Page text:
It is one thing, however, to be called forth and have this realization. It is another thing to actually find a way to do something about it.
All of what we know to do is important that we do — do, to be sure! We do need to reduce, reuse and recycle. And we do need to learn about and investigate new initiatives that are being proposed from Carbon Tax to the Green New Deal.
All of this and much more are important changes for us to make. Each of us in the midst of our lives can do something. But I believe there is more.
For me, the more is what our faith offers. This more that our faith offers is key not only to living into the change that the Gospel calls forth in our own lives but also for the life of our precious world.
This more is what our kids lived out last Sunday, what our scriptures passages for today speak.
This more, is – to borrow language from theologian Carter Heyward, is to be “co-creators” in what is to be. We are not just called to be trustees of creation, we are called to be co-creators of it.
Let me explain. This week I heard a new take on that original Creation Story from Genesis 1 that I found riveting. It comes from Rabbi Nahum who recently published a text called “The Liberating Path of the Hebrew Prophets”. In this interview Rabbi Nahum purports that in the creation account, God did not just call forth a blue print for creation that was hidden and that was waiting to be revealed. Instead God called into the void, into the unknown — an invitation to become. God called forth fishes of the sea, but God had no set plan for what fishes of the sea were to look like. It was not that matter performed according to God’s plan, but that matter took up God’s invitation, participated in the creation process and brought forth the potential that was seeded within it.
For this reason, God delighted! And blessed, not because of some “Ikea-like dresser assembly blue print was followed step by step, but God delighted and blessed because God had a partner in matter – a partner to innovate and share in the creative process of co-creation. What became, what is, is the fruit of the partnership between the divine invitation and the creative reciprocated expression of matter.
This makes sense to me for is that not also what happened in the very person of Jesus? Did not spirit and flesh, heaven and earth become fully expressed in the one who was fully human and fully divine? Creation is, as Jesus is also, the full expression of what it looks like when fully spirit and fully matter dwell together as one. Jesus’ life is the expression of what co-creation looks like. It is salvation in real time. It is what we too are to be.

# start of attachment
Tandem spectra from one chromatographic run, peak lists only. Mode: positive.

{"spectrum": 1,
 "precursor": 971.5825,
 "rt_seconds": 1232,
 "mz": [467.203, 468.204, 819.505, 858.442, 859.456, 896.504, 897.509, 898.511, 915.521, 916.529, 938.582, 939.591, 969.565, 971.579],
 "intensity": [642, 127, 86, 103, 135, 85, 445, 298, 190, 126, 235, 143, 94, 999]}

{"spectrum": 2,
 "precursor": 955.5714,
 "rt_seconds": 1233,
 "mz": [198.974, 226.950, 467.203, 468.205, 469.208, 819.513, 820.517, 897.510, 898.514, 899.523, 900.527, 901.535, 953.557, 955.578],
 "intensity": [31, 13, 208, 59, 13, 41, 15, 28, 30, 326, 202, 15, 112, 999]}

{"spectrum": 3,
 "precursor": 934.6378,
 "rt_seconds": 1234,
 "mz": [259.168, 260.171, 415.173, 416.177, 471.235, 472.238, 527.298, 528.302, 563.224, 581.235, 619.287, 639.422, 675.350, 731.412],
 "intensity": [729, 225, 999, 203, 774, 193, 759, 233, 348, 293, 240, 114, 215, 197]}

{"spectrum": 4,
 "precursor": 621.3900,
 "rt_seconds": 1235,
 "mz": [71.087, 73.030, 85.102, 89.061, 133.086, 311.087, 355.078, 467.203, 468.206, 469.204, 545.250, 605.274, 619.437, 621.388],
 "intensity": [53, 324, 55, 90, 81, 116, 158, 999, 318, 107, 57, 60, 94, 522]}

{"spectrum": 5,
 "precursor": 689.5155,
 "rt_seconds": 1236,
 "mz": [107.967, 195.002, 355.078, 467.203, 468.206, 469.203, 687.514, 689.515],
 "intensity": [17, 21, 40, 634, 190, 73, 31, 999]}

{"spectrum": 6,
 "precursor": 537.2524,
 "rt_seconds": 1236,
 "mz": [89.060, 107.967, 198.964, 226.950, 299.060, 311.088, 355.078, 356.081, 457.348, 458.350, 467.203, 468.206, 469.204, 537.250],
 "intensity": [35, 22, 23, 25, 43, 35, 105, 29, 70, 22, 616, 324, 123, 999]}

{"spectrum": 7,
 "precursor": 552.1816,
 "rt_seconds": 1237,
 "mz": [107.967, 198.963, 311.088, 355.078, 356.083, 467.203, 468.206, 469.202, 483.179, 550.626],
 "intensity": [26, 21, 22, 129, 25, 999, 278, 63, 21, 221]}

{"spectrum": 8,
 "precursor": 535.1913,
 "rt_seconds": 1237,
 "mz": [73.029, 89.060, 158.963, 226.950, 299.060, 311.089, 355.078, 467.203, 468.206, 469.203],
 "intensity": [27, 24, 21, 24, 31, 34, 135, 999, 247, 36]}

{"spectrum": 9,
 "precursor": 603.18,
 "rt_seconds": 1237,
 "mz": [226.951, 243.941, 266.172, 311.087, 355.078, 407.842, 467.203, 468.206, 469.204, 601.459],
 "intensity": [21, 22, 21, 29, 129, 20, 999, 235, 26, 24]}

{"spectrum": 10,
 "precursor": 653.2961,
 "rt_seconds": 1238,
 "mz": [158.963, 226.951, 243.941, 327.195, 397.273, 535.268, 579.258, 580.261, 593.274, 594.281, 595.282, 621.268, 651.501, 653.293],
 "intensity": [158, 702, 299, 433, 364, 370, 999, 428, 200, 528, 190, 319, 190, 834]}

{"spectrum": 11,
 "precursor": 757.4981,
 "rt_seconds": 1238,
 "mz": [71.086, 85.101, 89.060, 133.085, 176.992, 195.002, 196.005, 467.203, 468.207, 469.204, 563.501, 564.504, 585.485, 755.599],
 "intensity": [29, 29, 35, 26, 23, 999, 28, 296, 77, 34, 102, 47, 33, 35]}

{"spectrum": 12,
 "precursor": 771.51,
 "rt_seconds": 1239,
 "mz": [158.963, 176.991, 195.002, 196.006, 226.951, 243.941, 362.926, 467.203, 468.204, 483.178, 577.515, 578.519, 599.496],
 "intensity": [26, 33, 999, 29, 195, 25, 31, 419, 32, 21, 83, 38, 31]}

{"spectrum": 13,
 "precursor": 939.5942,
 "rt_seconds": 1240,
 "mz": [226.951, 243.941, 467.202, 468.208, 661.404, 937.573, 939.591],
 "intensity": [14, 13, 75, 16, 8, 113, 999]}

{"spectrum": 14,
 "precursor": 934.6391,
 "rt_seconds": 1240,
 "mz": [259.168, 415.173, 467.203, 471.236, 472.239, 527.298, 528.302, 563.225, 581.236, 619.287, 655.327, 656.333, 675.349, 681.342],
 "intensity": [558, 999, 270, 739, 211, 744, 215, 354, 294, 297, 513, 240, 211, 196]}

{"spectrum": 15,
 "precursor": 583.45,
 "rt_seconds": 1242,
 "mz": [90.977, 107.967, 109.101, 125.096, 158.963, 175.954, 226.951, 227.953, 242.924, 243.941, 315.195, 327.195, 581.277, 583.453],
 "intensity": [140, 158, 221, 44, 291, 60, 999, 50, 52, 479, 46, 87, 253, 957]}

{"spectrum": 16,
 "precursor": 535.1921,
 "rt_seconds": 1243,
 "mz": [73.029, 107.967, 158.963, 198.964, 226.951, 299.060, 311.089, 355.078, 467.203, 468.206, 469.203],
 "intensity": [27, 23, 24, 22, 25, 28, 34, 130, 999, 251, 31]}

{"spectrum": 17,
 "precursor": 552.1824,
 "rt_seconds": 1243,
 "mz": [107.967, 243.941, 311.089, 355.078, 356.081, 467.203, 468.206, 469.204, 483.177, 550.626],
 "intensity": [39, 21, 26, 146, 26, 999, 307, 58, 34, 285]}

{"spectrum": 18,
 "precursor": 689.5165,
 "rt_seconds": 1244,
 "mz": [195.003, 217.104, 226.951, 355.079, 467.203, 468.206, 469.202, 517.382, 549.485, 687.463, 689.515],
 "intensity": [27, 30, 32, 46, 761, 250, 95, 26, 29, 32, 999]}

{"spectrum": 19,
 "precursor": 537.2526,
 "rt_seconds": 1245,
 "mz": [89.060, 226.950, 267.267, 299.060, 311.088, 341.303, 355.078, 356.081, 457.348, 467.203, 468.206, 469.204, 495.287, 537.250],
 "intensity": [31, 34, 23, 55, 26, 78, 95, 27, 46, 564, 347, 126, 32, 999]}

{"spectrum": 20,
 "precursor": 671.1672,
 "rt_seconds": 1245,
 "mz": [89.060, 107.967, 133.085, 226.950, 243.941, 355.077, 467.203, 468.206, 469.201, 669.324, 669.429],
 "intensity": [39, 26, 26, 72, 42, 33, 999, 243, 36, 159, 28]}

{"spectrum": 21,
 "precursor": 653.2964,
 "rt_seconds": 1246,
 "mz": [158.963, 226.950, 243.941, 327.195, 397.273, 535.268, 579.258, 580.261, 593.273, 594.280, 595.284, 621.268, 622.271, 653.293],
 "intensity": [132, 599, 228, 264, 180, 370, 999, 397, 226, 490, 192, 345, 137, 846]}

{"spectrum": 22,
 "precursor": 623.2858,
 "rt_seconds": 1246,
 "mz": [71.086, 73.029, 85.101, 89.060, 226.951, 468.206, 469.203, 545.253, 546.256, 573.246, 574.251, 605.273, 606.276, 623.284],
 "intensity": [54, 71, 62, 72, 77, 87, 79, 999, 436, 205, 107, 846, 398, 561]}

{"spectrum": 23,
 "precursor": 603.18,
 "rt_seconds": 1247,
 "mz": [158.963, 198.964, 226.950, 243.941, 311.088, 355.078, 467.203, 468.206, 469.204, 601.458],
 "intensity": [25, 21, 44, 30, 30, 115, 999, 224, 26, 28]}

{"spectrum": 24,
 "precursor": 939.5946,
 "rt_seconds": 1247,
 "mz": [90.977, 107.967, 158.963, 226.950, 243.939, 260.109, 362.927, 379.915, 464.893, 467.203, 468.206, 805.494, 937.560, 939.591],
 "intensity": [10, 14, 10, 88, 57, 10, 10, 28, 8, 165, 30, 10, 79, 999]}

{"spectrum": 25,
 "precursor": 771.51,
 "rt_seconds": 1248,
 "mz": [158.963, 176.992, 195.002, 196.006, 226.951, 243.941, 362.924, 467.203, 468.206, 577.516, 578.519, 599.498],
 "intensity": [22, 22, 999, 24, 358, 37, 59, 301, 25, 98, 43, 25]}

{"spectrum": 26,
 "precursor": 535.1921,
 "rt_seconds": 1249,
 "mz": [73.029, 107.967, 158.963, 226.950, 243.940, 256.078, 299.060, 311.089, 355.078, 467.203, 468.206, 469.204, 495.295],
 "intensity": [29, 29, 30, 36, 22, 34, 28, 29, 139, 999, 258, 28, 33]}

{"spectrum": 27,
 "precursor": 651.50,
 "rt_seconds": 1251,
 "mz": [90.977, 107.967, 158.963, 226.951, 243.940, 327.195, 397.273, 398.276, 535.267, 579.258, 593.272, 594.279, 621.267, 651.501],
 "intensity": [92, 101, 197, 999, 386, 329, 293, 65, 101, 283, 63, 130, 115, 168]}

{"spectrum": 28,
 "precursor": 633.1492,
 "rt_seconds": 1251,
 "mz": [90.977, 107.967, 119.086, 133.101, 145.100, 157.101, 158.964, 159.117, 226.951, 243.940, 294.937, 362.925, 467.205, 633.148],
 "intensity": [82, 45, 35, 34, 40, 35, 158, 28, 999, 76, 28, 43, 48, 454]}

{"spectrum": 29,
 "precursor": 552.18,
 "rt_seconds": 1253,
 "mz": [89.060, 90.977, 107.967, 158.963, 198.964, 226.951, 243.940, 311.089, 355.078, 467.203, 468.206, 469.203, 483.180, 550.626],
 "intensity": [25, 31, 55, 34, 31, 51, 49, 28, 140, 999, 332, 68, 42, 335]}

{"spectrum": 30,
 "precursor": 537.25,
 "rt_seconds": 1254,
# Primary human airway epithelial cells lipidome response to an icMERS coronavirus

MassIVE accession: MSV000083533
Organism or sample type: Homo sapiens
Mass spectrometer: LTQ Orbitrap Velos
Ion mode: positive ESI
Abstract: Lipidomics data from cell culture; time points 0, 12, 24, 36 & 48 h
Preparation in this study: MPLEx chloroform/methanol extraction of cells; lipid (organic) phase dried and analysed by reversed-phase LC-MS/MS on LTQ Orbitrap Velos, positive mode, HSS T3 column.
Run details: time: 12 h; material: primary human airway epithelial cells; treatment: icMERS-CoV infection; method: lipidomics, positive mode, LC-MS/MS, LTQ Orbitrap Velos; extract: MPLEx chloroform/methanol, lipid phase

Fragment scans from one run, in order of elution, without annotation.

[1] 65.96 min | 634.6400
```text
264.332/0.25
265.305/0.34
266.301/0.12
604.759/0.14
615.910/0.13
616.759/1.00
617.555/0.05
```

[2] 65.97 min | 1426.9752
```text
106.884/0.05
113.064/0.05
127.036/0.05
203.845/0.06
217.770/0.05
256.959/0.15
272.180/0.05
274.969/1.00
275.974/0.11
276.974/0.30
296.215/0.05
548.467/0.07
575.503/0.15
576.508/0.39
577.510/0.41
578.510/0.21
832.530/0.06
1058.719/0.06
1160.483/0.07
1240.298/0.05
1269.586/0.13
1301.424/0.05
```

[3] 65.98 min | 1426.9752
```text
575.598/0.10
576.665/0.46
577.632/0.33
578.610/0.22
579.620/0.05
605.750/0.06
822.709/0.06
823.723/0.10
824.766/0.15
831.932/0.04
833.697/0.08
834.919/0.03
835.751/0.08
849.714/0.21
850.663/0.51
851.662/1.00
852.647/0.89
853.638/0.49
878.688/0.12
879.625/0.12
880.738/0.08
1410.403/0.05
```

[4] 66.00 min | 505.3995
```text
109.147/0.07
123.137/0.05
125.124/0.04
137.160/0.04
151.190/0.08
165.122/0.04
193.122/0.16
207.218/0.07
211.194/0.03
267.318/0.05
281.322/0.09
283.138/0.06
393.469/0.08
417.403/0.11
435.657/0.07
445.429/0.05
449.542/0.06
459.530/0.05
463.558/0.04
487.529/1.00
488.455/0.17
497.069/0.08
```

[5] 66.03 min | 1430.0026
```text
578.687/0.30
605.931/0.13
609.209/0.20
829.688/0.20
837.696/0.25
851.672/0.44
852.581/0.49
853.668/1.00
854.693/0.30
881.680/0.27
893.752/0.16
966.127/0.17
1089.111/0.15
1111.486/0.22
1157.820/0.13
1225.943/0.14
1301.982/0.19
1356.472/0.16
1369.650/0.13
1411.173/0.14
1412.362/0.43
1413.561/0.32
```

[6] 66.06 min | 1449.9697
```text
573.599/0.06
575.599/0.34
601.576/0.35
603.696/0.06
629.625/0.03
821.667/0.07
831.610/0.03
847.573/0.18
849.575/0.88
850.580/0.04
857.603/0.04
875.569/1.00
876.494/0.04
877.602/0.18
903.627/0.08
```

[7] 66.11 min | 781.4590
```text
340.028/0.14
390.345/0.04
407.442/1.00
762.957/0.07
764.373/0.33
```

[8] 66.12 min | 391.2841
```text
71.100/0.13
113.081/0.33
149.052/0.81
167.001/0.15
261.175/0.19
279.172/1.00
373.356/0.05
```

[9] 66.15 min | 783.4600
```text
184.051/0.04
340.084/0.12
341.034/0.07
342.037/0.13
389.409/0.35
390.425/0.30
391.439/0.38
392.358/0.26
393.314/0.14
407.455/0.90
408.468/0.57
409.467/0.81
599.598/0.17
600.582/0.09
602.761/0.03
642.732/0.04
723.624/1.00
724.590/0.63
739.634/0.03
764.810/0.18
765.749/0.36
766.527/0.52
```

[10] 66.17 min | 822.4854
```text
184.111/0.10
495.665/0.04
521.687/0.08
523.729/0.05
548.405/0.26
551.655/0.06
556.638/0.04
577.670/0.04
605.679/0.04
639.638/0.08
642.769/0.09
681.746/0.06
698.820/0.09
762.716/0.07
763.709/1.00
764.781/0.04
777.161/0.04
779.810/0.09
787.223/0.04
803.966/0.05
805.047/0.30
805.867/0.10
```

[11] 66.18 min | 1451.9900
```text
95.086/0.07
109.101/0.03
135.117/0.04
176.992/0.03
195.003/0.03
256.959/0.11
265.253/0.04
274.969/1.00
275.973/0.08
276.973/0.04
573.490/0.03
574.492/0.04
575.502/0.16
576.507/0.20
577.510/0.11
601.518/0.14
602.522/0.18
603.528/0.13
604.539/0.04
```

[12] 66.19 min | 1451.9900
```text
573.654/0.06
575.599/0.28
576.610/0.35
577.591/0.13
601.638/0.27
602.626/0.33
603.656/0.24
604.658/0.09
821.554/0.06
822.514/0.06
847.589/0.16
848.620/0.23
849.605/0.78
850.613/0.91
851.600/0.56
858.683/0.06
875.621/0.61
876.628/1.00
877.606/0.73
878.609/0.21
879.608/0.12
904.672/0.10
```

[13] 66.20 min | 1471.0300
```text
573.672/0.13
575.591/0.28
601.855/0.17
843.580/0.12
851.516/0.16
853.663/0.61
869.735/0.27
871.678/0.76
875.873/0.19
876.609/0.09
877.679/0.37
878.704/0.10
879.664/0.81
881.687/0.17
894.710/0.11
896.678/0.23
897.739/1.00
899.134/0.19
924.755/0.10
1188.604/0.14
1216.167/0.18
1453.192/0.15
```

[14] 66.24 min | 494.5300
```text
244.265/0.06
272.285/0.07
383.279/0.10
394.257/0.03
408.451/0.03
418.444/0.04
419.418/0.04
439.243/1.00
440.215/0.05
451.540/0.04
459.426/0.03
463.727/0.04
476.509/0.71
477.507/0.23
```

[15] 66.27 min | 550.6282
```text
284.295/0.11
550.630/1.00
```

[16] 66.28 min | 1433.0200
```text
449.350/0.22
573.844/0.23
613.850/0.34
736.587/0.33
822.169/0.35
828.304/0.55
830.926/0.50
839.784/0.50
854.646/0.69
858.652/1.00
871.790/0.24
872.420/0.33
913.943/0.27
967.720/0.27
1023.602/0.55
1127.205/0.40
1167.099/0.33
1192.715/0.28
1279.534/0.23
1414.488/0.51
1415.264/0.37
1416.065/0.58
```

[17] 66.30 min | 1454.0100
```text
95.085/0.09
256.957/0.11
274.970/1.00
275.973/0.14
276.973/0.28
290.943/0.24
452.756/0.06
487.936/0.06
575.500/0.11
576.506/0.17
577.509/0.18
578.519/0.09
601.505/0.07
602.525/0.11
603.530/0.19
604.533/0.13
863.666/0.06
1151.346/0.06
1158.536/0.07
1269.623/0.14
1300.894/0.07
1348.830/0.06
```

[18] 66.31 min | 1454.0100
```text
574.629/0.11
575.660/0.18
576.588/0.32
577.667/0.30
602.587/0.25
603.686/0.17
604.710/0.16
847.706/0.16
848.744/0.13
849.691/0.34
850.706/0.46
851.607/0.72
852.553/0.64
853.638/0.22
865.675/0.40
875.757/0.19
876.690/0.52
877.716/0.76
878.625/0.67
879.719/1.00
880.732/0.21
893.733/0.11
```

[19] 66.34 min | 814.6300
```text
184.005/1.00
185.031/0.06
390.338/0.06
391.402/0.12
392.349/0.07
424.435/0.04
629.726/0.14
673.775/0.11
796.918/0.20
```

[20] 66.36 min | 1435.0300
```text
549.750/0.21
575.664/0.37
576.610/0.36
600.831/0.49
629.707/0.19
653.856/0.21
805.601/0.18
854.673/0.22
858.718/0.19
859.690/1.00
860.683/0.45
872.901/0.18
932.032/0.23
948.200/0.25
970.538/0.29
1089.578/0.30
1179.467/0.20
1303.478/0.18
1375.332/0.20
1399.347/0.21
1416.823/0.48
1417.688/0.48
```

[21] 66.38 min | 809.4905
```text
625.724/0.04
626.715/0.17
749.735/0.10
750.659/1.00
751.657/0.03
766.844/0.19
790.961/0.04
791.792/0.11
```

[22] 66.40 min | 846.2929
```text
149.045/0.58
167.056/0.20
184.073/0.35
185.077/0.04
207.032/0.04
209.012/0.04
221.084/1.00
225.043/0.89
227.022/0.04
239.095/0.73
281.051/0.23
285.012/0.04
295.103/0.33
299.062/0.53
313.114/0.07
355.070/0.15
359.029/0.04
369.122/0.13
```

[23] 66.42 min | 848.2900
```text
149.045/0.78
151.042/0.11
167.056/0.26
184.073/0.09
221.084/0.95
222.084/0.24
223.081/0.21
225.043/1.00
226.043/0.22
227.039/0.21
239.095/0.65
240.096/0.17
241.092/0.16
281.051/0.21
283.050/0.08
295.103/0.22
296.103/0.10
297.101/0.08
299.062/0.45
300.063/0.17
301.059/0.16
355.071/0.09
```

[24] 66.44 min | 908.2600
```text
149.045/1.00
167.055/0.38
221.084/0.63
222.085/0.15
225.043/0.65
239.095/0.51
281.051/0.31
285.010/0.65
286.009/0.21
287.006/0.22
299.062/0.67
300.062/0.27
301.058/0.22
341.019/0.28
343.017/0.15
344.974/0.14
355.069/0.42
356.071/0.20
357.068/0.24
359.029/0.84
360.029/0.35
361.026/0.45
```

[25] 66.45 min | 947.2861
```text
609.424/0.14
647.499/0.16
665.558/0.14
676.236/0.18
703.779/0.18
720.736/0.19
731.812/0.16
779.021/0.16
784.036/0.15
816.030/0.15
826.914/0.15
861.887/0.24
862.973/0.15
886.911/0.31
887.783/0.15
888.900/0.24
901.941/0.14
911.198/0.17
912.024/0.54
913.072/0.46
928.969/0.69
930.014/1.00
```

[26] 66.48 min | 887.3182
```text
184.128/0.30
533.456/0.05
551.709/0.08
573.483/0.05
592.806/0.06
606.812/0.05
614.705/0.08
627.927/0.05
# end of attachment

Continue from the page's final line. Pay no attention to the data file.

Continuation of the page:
That is what as the Apostle Paul in our scripture today says, what living “in Christ” looks like. Living “in Christ” is to live open to the call of the Holy Spirit to partner with God.
When the children and youth led us in worship last week, they did not just tell the story, they participated in it and in doing so created a new expression of it through which we were blessed. When we join with God, we do so trusting that something new is possible, something before unimagined can break forth, that a Way will arise in what before only looked to be dead ends.
In this Eastertide season, this time when the disciples that followed Jesus are learning how they now are to live, we too are to learn what it is partner with Spirit. We too are to move to the edge of our comfort zone to reach out and partner with God so that we can indeed find a way to save this blessed creation of ours.
So what if, we were to place ourselves like Mary at the edge of the tomb. What if we were to have the courage to show up in the grief of the death that climate change speaks? To stand in the countless places that we face every day in our lives of unknowing and to do so not feeling defensive of our deficit, but instead to be in humble acknowledgement of it. What if we were to show up and listen and learn so that we may be present to how the spirit may showing up and calling us forth to bold action and changed lives. Calling us forth as partners in the divine work of becoming. We cannot reverse climate change by ourselves. We need each and every one to do our part but we also need to be a part of what God is doing.
In this Eastertide, this is our hope, prayer, power and promise. Let us join with each other and with God to be co-creators in a healed and redeemed creation that will bring forth life for generations to come.
May it be so.